If you are a non European Economic Area (EEA) national, you will need an employment permit to be able to work in Ireland. However, this might not be the case if you have permission to remain for various reasons, such as being a student or having an Irish/EEA spouse or parent. Once you have a work permit and have started to work, you will have the same employment rights as Irish citizens. Work permit applications are made online, and you can apply for one after receiving an official job offer. Work permit applications from recruitment agencies are not accepted, so it will be best to apply yourself. Some employers may cover the cost of your work permit.
As an expat, arriving newly in Dublin can be confusing and scary, but a smartphone can be your personal companion and save you from a world of pain! Here are a few apps that you could download on your phone to make life much easier in this new city.
You can use this app to book and check listings for movies, stand-up shows, plays, and any other events that might be happening around you. This is a go-to in Ireland for all things entertaining!
The Dublin bus apps are essential. These apps include a fare calculator, bus timings, and a route planner to make everything easier for you. Dublin’s great bus network makes it a popular choice of transport to get around, so these are useful for any resident of the city.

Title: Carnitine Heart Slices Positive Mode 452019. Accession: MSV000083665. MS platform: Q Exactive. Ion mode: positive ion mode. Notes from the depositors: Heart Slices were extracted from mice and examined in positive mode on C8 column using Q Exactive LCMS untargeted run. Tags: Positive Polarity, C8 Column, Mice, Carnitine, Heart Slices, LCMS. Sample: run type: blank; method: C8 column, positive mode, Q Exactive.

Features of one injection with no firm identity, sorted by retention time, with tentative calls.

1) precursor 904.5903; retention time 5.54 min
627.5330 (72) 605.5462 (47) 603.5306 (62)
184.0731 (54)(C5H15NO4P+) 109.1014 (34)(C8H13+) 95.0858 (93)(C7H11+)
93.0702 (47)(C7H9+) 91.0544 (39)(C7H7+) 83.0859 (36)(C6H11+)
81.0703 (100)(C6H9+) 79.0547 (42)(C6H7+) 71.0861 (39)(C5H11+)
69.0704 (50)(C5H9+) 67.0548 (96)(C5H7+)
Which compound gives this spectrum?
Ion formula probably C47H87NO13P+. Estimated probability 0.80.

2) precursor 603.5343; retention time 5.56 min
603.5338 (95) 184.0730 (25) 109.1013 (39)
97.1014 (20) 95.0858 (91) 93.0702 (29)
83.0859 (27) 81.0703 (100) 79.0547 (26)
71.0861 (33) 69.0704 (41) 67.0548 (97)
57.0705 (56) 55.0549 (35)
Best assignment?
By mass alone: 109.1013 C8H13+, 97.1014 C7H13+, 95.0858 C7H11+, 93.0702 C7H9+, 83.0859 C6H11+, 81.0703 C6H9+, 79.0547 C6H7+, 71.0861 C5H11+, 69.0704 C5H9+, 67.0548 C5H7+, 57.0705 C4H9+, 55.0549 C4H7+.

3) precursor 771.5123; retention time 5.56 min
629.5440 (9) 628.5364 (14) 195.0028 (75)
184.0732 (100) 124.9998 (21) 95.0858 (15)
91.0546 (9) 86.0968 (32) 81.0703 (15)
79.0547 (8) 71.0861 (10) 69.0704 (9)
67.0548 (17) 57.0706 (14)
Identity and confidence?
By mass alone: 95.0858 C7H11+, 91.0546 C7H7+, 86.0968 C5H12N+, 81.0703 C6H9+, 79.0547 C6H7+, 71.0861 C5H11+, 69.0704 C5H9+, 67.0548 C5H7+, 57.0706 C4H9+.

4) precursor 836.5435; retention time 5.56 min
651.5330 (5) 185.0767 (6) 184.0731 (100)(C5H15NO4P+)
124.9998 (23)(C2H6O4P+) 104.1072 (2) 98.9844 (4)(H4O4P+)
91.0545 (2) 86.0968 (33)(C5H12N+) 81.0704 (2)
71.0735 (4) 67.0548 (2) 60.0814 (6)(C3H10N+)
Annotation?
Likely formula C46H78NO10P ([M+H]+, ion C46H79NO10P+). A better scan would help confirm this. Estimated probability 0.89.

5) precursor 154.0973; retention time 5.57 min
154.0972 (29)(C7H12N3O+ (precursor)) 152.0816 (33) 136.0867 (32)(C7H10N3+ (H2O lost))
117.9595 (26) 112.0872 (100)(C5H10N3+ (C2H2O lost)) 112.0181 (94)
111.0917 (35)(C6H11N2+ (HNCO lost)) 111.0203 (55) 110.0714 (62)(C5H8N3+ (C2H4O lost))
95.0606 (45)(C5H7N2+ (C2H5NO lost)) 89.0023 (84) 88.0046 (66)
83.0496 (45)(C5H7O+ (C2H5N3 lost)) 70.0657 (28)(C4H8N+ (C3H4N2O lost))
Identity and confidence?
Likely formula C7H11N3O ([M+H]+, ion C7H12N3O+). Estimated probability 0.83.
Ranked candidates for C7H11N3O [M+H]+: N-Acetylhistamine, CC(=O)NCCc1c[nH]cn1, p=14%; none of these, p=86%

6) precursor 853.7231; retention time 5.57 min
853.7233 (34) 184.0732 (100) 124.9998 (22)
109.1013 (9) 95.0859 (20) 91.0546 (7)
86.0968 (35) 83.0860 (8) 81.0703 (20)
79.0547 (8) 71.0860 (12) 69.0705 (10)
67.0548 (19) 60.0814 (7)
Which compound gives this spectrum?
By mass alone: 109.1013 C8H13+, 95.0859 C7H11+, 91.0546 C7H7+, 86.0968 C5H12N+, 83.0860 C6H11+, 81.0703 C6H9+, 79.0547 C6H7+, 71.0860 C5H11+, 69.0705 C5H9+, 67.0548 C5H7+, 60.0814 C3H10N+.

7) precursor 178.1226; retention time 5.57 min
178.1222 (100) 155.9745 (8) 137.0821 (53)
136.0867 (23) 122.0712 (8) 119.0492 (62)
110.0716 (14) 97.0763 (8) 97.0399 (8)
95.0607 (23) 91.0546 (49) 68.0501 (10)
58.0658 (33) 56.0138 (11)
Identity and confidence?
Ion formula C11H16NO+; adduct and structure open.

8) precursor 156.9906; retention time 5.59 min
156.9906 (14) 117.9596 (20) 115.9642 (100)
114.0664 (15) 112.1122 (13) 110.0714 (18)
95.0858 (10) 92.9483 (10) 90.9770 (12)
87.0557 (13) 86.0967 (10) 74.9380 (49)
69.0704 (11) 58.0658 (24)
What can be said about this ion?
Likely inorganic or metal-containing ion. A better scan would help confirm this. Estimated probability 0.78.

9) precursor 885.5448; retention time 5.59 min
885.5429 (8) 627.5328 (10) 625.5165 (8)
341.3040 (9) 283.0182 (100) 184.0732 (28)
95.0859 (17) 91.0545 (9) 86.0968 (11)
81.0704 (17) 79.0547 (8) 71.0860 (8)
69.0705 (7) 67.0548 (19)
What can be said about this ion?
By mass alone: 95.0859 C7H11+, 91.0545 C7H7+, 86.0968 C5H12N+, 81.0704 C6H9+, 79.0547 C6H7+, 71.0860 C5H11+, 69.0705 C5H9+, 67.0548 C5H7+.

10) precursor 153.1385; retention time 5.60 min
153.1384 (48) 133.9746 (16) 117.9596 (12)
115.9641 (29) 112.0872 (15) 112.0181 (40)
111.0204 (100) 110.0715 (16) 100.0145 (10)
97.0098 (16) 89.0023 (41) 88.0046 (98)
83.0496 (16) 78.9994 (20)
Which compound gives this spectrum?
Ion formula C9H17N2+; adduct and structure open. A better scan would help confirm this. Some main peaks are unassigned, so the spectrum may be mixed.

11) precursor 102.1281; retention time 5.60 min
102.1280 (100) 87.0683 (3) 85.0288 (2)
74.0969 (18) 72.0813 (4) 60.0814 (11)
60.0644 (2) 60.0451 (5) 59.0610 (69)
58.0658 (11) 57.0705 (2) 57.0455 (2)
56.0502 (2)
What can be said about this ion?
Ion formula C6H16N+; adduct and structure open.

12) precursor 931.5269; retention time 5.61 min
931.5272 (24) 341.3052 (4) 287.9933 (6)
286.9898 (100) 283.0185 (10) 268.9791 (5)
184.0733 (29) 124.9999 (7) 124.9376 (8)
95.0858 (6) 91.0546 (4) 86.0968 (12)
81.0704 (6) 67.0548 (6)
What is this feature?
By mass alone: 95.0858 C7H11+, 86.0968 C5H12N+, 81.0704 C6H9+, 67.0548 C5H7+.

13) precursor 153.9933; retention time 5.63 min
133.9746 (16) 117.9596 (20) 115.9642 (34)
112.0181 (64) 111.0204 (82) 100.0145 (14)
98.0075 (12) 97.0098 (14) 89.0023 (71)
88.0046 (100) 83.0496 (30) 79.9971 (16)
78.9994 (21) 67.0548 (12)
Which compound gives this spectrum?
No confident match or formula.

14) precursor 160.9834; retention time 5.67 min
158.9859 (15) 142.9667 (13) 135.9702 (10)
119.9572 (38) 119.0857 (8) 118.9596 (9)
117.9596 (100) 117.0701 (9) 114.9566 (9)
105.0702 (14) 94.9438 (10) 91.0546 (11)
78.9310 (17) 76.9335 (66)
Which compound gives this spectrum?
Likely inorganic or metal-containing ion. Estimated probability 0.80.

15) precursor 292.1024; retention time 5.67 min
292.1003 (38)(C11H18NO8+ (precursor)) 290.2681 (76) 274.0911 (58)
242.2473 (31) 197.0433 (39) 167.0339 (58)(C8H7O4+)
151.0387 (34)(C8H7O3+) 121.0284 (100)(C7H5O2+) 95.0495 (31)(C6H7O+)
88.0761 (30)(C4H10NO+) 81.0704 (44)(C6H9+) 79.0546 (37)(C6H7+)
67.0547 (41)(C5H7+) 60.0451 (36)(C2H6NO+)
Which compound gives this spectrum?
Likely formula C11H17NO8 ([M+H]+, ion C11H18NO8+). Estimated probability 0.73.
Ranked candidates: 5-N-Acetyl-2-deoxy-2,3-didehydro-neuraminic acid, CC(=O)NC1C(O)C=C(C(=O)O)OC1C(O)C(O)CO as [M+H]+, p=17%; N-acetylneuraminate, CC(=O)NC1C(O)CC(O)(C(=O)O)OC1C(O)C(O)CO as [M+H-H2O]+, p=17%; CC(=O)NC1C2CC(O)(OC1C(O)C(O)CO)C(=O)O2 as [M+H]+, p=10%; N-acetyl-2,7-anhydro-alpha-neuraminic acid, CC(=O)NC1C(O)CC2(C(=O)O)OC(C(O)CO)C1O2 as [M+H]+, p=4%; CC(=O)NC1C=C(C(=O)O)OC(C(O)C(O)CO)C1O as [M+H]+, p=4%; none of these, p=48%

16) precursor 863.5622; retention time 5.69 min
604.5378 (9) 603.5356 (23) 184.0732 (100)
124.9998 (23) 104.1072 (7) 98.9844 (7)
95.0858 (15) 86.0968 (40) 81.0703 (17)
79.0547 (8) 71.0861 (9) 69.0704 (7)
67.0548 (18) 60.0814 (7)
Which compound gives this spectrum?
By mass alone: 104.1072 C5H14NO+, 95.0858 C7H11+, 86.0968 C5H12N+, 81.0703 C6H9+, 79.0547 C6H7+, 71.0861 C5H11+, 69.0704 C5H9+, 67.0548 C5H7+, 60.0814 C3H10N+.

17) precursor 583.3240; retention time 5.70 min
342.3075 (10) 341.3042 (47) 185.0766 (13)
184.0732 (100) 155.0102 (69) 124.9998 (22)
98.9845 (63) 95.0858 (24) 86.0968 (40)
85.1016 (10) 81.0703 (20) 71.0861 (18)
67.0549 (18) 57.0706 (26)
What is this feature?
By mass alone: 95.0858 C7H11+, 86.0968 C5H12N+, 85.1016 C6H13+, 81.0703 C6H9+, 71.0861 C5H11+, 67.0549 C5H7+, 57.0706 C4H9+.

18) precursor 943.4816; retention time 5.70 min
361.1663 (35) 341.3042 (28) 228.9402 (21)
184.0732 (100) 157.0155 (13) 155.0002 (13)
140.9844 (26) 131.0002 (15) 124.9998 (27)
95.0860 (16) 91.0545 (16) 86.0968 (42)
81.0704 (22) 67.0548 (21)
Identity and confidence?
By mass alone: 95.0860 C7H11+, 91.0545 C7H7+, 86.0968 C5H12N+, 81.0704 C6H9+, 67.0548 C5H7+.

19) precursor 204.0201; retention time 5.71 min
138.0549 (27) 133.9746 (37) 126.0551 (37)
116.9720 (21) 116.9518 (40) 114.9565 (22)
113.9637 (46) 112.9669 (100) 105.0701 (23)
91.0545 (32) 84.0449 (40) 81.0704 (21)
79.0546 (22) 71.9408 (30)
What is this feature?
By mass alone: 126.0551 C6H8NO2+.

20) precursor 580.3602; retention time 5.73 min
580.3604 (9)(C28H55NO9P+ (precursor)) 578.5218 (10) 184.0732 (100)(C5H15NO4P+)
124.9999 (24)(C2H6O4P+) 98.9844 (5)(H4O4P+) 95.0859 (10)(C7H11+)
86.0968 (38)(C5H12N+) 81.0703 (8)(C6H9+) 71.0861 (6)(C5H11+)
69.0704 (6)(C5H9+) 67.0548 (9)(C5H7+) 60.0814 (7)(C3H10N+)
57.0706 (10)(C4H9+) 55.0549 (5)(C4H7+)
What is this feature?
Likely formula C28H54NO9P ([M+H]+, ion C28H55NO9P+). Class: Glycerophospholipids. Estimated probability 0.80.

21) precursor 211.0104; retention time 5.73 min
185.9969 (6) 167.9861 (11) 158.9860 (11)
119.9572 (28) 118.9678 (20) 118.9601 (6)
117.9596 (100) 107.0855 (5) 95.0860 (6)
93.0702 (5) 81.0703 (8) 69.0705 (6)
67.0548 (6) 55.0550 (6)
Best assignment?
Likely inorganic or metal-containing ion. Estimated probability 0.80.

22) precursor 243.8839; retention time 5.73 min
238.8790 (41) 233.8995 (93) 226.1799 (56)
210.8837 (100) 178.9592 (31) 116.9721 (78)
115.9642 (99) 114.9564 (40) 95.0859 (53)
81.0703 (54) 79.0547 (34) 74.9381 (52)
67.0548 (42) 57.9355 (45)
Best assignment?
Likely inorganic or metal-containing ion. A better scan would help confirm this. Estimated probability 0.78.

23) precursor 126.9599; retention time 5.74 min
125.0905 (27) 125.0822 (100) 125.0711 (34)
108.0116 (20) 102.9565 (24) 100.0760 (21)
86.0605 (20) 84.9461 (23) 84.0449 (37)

Irish Rails Or Luas Apps
With the Irish Rails app, you can plan your journeys, check on updates, delays and timings, as well as efficiently preparing for your travel. This app also includes timings and information for the DART inner city trains. Similarly, the Luas apps will keep you up-to-date on the tram network.
Looking for a place to live in Dublin is much easier with Daft.ie. This app lets you browse through available apartment shares, studio rooms, rents and neighborhoods. This app is one of the most popular in Ireland for homes, as it is reliable and saves time.
Time Out: Discover your city
Dublin has a really upbeat, lively night scene, and is a place that never runs out of things to celebrate. The Time Out app lets you check on all that’s happening near you, whether it be a cultural event, a nightclub, a theater or a much talked-about restaurant. You can find everything in one place and explore it at your leisure!
The capital city of Ireland is one the most beautiful places that you can choose to live in. The best part about this city and its people is that in no time, an expat will be made to feel at home by the warm, exuberant friendliness of the locals. This is the city of beer and tea, of brunch and hangover food. This city never sleeps and offers you a wonderful quality of life. No wonder so many expats who visit Dublin end up settling here. We hope you have a great time!